Inouye voted against authorization for the illegal war. At 82, why is he so scared to speak up in defense of Watada?
Greg Small (AP) reported on Inouye's attitude towards Watada last August: not "too happy," rushed to note "he wasn't praising Watada" . . . So two senators, damn well old enough to know better, can't do one damn thing. They can't end the war, they can't speak out for someone forced to take a stand (one they themselves are too feeble or cowardly to take). They both knew Bob Watada. They're thanks for all the hard work he put in is to turn their backs on his son? May voters show them the same sense of 'loyalty' if the OLD FOOLS are idiot enough to run for re-election (2011 for Inouye, 2012 for Akaka). Inouye and Akaka the strongest reasons today for a mandatory retirement age for the Senate.

In other war resister news, this week Camilo Meija's
Road from Ar Ramaid: The Private Rebellion of Staff Sergeant Mejia was published and, as Courage to Resist reports, he will be joining Agustin Aguayo Pablo Paredes, and Robert Zabala for a speaking tour from May 9th through 17th in the San Francisco Bay Area. The announced dates include:

Wednesday May 9 - Marin 7pm at College of Marin, Student Services Center, 835 College Ave, Kentfield. Featuring Agustin Aguayo, Pablo Paredes and David Solnit. Sponsored by Courage to Resist and Students for Social Responsibility.

Thursday May 10 - Sacramento Details TBA
Friday May 11 - Stockton 6pm at the Mexican Community Center, 609 S Lincoln St, Stockton. Featuring Agustin Aguayo.
Saturday May 12 - Monterey 7pm at the Unitarian Universalist Church, 490 Aguajito Rd, Carmel. Featuring Agustin Aguayo and Camilo Mejia. Sponsored by Veterans for Peace Chp. 69, Hartnell Students for Peace, Salinas Action League, Women's International League for Peace and Freedom and Courage to Resist. More info: Kurt Brux 831-424-6447
Sunday May 13 - San Francisco 7pm at the Veterans War Memorial Bldg. (Room 223) , 401 Van Ness St, San Francisco. Featuring Agustin Aguayo, Camilo Mejia and Pablo Paredes. Sponsored by Courage to Resist, Veteran's for Peace Chp. 69 and SF Codepink.
Monday May 14 - Watsonville 7pm at the United Presbyterian Church, 112 E. Beach, Watsonville. Featuring Agustin Aguayo, Camilo Mejia, Pablo Paredes and Robert Zabala. Sponsored by the GI Rights Hotline & Draft Alternatives program of the Resource Center for Nonviolence (RCNV), Santa Cruz Peace Coalition, Watsonville Women's International League for Peace & Freedom (WILPF), Watsonville Brown Berets, Courage to Resist and Santa Cruz Veterans for Peace Chp. 11. More info: Bob Fitch 831-722-3311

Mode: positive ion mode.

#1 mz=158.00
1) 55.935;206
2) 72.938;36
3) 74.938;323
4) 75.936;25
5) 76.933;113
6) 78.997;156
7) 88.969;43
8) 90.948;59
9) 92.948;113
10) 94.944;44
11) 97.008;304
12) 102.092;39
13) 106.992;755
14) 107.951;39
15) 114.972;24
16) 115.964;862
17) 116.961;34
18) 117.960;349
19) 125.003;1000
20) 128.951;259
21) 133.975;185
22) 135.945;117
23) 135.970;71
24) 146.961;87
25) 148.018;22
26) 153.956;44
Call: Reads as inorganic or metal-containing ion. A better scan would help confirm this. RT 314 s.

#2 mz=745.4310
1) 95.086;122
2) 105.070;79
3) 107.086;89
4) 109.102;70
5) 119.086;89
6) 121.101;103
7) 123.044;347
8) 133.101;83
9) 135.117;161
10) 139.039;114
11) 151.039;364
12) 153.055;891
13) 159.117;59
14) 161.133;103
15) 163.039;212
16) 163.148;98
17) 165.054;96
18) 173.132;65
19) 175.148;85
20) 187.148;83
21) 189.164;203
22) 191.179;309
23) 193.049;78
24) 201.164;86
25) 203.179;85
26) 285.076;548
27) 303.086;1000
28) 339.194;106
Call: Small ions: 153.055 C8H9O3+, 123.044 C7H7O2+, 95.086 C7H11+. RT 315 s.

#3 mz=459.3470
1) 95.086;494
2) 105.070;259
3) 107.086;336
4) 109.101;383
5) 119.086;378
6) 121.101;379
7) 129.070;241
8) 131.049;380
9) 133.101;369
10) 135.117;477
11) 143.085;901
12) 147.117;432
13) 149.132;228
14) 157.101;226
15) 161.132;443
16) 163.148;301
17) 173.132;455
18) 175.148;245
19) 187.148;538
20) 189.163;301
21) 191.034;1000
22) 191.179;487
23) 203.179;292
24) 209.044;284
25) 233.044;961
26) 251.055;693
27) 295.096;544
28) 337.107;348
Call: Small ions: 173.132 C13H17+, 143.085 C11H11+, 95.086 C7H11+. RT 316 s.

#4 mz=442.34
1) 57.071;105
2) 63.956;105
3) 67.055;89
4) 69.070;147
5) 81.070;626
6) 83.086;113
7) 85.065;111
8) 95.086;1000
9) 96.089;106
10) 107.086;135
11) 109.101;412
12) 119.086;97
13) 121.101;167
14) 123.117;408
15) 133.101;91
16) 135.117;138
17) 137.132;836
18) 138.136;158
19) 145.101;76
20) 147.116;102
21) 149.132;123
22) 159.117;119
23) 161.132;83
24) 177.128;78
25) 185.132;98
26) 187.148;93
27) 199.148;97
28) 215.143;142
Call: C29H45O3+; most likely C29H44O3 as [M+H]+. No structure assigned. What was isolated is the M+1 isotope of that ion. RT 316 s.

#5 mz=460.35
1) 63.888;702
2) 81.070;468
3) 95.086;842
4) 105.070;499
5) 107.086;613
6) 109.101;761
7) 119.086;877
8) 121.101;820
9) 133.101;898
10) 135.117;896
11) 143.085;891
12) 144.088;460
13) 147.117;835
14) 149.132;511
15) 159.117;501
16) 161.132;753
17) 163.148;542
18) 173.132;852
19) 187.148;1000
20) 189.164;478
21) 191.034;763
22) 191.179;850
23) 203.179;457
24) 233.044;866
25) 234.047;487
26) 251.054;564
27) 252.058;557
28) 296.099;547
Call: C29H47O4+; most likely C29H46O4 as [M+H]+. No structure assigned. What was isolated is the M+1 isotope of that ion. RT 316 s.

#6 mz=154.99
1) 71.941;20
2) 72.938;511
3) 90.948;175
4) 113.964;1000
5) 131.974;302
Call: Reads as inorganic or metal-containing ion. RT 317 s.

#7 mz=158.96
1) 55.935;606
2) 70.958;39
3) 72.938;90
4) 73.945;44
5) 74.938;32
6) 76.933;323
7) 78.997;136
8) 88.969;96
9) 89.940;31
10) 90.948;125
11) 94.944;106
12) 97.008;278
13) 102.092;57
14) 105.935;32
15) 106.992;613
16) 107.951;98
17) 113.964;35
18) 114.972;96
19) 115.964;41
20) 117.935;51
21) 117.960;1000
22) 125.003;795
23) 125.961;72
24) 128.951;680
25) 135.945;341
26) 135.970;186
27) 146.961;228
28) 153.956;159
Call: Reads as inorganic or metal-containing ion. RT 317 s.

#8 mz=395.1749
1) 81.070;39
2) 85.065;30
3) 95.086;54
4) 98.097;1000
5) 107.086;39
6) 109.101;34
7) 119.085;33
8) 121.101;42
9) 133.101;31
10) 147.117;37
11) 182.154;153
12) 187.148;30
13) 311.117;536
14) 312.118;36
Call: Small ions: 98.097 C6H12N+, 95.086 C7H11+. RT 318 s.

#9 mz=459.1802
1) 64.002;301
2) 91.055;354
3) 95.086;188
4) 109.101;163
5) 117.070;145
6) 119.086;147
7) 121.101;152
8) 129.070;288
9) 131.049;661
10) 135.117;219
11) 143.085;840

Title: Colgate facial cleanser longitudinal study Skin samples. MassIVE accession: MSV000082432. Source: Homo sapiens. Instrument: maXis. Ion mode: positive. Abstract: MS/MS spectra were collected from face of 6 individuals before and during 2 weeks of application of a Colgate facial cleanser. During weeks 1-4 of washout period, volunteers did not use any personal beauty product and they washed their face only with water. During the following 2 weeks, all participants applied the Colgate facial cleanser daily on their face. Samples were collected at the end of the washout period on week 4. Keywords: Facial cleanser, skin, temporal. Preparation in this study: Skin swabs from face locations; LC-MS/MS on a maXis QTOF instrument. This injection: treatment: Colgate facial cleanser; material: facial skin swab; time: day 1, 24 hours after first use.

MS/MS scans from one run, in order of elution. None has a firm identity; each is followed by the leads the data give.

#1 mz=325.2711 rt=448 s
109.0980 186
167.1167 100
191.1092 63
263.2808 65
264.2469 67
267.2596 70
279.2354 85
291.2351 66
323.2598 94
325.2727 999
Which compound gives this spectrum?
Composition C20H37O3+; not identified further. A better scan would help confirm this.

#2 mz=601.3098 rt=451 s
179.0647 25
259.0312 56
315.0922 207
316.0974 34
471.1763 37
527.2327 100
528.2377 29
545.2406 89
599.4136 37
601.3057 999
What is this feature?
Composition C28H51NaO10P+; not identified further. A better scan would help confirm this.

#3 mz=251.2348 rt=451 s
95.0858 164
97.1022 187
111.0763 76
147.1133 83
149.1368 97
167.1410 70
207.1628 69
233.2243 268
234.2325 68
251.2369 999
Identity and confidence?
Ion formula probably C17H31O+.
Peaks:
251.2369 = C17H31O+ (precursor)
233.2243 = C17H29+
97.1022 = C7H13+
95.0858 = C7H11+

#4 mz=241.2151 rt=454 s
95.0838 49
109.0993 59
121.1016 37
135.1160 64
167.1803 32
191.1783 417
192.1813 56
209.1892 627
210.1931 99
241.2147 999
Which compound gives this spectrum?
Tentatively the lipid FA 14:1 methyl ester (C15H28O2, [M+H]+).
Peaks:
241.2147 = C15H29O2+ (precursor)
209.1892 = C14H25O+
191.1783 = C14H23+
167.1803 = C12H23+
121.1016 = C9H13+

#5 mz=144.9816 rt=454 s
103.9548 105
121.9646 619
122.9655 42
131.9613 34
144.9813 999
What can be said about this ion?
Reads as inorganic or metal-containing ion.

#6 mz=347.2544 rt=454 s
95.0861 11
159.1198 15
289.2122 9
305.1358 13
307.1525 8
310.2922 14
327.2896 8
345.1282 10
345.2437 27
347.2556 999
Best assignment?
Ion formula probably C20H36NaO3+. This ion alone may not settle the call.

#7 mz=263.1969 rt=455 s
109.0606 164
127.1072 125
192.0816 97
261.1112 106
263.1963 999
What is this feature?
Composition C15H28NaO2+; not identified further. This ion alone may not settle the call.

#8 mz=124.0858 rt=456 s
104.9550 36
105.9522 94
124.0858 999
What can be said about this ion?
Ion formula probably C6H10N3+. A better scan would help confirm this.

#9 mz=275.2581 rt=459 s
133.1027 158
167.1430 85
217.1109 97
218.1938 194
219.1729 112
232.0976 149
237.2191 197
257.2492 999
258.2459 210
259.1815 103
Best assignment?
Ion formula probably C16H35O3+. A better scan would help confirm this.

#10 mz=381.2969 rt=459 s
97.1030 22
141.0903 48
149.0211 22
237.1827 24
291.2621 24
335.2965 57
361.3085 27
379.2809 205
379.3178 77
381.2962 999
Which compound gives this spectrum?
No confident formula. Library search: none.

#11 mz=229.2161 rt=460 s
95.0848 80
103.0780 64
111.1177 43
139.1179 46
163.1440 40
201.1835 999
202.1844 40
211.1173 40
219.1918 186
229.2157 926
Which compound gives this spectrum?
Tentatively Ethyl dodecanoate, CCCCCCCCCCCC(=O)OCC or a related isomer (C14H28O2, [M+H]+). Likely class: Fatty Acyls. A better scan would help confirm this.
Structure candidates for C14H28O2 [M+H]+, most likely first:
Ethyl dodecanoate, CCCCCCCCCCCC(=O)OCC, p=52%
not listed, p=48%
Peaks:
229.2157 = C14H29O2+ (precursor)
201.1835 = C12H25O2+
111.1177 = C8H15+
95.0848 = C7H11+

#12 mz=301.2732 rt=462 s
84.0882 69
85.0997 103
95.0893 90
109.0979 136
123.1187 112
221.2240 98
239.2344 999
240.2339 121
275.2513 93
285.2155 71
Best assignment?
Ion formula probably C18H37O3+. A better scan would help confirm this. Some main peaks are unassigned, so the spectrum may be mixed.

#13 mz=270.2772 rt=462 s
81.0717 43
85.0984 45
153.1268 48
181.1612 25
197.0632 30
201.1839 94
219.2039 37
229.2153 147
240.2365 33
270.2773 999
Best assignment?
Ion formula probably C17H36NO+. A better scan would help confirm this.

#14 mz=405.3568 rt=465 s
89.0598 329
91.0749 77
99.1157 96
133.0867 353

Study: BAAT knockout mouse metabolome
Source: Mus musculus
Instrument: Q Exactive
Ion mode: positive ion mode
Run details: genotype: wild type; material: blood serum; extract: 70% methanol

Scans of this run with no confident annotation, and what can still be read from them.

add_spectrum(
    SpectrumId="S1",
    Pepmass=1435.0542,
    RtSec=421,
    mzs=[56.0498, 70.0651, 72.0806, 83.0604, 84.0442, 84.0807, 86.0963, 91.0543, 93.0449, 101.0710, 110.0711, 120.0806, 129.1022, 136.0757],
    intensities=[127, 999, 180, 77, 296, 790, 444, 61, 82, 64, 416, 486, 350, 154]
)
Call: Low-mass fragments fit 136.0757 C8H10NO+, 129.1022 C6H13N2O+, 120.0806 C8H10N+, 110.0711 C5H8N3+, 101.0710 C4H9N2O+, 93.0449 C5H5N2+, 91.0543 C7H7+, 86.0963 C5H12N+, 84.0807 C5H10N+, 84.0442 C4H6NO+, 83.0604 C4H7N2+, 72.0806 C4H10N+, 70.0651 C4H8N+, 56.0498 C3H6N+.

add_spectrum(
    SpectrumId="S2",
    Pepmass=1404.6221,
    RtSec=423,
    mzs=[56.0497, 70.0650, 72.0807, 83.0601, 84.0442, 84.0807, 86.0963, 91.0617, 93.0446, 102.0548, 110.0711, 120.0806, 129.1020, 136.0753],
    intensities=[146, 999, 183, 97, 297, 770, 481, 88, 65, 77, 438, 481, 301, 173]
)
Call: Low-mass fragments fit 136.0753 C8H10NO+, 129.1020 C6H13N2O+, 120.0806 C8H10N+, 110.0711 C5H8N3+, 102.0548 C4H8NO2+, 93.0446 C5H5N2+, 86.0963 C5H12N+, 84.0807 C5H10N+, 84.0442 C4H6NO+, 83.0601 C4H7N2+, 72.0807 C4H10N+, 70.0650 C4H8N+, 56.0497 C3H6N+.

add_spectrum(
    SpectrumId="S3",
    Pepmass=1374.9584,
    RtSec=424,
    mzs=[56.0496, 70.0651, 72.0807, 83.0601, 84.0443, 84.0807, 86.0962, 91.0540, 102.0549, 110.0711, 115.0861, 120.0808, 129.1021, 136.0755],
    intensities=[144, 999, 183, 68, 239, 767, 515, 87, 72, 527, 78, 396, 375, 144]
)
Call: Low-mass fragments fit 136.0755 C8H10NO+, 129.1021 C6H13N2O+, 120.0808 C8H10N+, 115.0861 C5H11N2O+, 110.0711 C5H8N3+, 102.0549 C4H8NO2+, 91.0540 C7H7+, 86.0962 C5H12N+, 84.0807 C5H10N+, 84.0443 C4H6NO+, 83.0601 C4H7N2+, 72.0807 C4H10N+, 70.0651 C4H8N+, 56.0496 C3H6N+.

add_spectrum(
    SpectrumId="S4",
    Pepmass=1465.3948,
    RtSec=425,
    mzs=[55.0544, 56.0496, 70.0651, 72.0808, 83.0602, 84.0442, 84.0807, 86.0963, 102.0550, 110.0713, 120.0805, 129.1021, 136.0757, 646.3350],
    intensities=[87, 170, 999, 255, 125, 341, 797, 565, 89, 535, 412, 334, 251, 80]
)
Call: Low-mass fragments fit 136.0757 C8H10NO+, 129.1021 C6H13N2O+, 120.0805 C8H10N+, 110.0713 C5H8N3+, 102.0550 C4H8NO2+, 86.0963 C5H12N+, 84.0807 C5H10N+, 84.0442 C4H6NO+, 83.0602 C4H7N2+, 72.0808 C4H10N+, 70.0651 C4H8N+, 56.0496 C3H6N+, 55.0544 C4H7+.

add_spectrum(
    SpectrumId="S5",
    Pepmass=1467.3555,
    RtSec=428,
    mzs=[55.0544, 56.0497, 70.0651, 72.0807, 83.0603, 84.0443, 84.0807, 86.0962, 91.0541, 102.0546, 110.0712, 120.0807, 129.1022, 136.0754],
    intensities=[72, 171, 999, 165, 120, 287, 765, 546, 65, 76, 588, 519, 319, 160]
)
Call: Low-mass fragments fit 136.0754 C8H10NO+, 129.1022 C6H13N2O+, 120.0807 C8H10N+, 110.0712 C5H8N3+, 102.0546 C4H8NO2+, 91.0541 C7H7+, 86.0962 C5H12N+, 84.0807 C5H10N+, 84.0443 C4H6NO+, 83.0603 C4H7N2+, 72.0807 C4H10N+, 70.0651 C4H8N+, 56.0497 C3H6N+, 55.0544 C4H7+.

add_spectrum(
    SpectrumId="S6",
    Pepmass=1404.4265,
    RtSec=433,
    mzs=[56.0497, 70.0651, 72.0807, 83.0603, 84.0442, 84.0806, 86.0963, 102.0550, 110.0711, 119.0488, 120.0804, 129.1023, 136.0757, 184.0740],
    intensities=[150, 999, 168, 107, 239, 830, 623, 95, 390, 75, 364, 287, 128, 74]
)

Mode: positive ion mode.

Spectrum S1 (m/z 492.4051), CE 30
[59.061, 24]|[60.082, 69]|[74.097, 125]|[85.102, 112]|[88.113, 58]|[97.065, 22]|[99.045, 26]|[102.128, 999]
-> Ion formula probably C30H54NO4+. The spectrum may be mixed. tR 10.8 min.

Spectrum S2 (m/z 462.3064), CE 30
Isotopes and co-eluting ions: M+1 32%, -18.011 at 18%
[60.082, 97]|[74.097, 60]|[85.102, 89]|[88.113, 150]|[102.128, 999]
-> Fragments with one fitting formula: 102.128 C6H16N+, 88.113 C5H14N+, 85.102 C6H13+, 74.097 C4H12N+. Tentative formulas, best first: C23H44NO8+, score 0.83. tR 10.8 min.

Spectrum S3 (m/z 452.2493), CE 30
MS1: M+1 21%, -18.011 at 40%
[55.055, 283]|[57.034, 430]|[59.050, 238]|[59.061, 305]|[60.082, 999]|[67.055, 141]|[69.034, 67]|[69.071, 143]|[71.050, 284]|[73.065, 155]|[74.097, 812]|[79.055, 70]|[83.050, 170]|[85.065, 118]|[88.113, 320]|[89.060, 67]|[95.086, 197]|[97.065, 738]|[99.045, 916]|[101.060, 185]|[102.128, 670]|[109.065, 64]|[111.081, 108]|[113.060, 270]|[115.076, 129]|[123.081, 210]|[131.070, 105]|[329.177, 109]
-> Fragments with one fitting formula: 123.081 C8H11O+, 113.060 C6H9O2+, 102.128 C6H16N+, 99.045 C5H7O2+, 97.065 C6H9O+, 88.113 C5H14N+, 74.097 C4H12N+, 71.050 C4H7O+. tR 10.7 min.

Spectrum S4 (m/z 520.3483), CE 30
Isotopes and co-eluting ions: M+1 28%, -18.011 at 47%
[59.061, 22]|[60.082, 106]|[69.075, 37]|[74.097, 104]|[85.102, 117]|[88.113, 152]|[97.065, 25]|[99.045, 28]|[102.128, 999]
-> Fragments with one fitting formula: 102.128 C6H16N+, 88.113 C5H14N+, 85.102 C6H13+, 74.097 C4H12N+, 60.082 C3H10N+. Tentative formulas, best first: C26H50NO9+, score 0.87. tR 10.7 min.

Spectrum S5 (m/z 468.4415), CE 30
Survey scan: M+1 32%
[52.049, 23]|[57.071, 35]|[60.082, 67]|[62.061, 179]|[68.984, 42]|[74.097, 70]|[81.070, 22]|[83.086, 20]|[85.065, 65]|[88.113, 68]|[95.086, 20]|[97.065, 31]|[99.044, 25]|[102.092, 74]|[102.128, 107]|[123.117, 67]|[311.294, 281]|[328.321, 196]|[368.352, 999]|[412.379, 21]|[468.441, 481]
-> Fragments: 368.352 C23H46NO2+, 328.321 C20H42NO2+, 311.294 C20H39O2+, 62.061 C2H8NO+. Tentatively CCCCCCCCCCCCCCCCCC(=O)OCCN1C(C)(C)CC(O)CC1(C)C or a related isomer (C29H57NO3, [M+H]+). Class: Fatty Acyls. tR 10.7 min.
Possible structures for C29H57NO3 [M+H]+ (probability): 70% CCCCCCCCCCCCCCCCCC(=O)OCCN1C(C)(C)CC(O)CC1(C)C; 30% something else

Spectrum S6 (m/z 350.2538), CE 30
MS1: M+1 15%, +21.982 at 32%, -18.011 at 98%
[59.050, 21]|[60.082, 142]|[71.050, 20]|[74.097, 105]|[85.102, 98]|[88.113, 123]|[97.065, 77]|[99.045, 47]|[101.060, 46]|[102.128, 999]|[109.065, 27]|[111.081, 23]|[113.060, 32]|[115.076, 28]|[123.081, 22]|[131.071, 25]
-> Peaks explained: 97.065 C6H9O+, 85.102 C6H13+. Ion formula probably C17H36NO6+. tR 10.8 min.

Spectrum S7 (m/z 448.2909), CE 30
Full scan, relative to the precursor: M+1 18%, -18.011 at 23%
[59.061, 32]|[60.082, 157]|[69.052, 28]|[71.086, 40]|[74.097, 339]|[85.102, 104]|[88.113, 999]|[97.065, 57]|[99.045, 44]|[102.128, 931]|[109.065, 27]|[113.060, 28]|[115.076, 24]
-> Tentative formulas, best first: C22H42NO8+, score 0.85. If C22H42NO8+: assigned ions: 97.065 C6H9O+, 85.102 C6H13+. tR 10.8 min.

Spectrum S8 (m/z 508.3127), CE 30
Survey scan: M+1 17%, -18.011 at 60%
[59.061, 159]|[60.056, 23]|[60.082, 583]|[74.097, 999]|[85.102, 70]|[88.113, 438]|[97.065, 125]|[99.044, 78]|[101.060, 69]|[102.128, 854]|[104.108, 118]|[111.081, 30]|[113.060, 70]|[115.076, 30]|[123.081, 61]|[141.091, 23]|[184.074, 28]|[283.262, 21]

Tuesday May 15 - Palo Alto 7 PM at the First Presbyterian Church (Fellowship Hall), 1140 Cowper, Palo Alto. Featuring Camilo Mejia. Sponsored by Pennisula Peace and Justice Center. More info: Paul George 650-326-8837
Wednesday May 16 - Eureka 7pm at the Eureka Labor Temple, 840 E St. (@9th), Eureka. Featuring Camilo Mejia. More info: Becky Luening 707-826-9197Thursday May 17 - Oakland 4pm youth event and 7pm program at the Humanist Hall, 411 28th St, Oakland. Featuring Camilo Mejia, Pablo Paredes and the Alternatives to War through Education (A.W.E.) Youth Action Team. Sponsored by Veteran's for Peace Chp. 69, Courage to Resist, Central Committee for Conscientious Objector's (CCCO) and AWE Youth Action Team.

Aguayo wants to take part in that but may not be released in time. If the military is thinking they'll clamp down on war resistance by holding Aguayo, they obviously aren't factoring the passion this tour will create and the questions of, "Where's Augie?" All are part of a growing movement of war resistance within the military: Camilo Mejia,
Ehren Watada, Terri Johnson, Dean Walcott, Camilo Mejia, Linjamin Mull, Joshua Key, Augstin Aguayo, Justin Colby, Marc Train, Robert Zabala, Darrell Anderson, Kyle Snyder , Corey Glass, Jeremy Hinzman, Kevin Lee, Joshua Key, Mark Wilkerson, Patrick Hart, Ricky Clousing, Ivan Brobeck, Aidan Delgado, Pablo Paredes, Carl Webb, Jeremy Hinzman, Stephen Funk, David Sanders, Dan Felushko, Brandon Hughey, Clifford Cornell, Joshua Despain, Joshua Casteel, Katherine Jashinski, Chris Teske, Matt Lowell, Jimmy Massey, Tim Richard, Hart Viges, Michael Blake and Kevin Benderman. In total, thirty-eight US war resisters in Canada have applied for asylum.

Information on war resistance within the military can be found at
Center on Conscience & War, The Objector, The G.I. Rights Hotline, and the War Resisters Support Campaign. Courage to Resist offers information on all public war resisters. In addition, the documentary Sir! No Sir! traces the war resistance within the military during Vietnam and it will air at 9:00 pm (EST) on The Sundance Channel followed at 10:30 p.m. by The Ground Truth which examines the Iraq war and features Jimmy Massey and Iraq Veterans Against the War's Kelly Dougherty among others. (Filling in for Rebecca, Betty wrote about Sir! No Sir! last night.)

Now let's turn to the apparent lie.
CBS and AP report that Manouchehr Mottaki (Iran's Foreign Minister) "walked out of a dinner of diplomats where he was seated directly across from Secretary of State Condoleeza Rice, on the pretext that the female violinist entertaining the gathering was dressed too revealing." Cute. Kind of like the lie that Hugo Chavez said Noam Chomsy was dead, no? Other versions take greater strides to note that Rice wasn't walked out on, she wasn't present. But they love this apparently false claim of the scantily clad violinist -- in Egypt? the US State Department can't lie any better than that? -- and most include this non-diplomatic quote by Sean McCormack who is a spokesperson for the State Department: "I don't know which woman he was afraid of, the woman in the red dress or the secretary of state." What's the truth?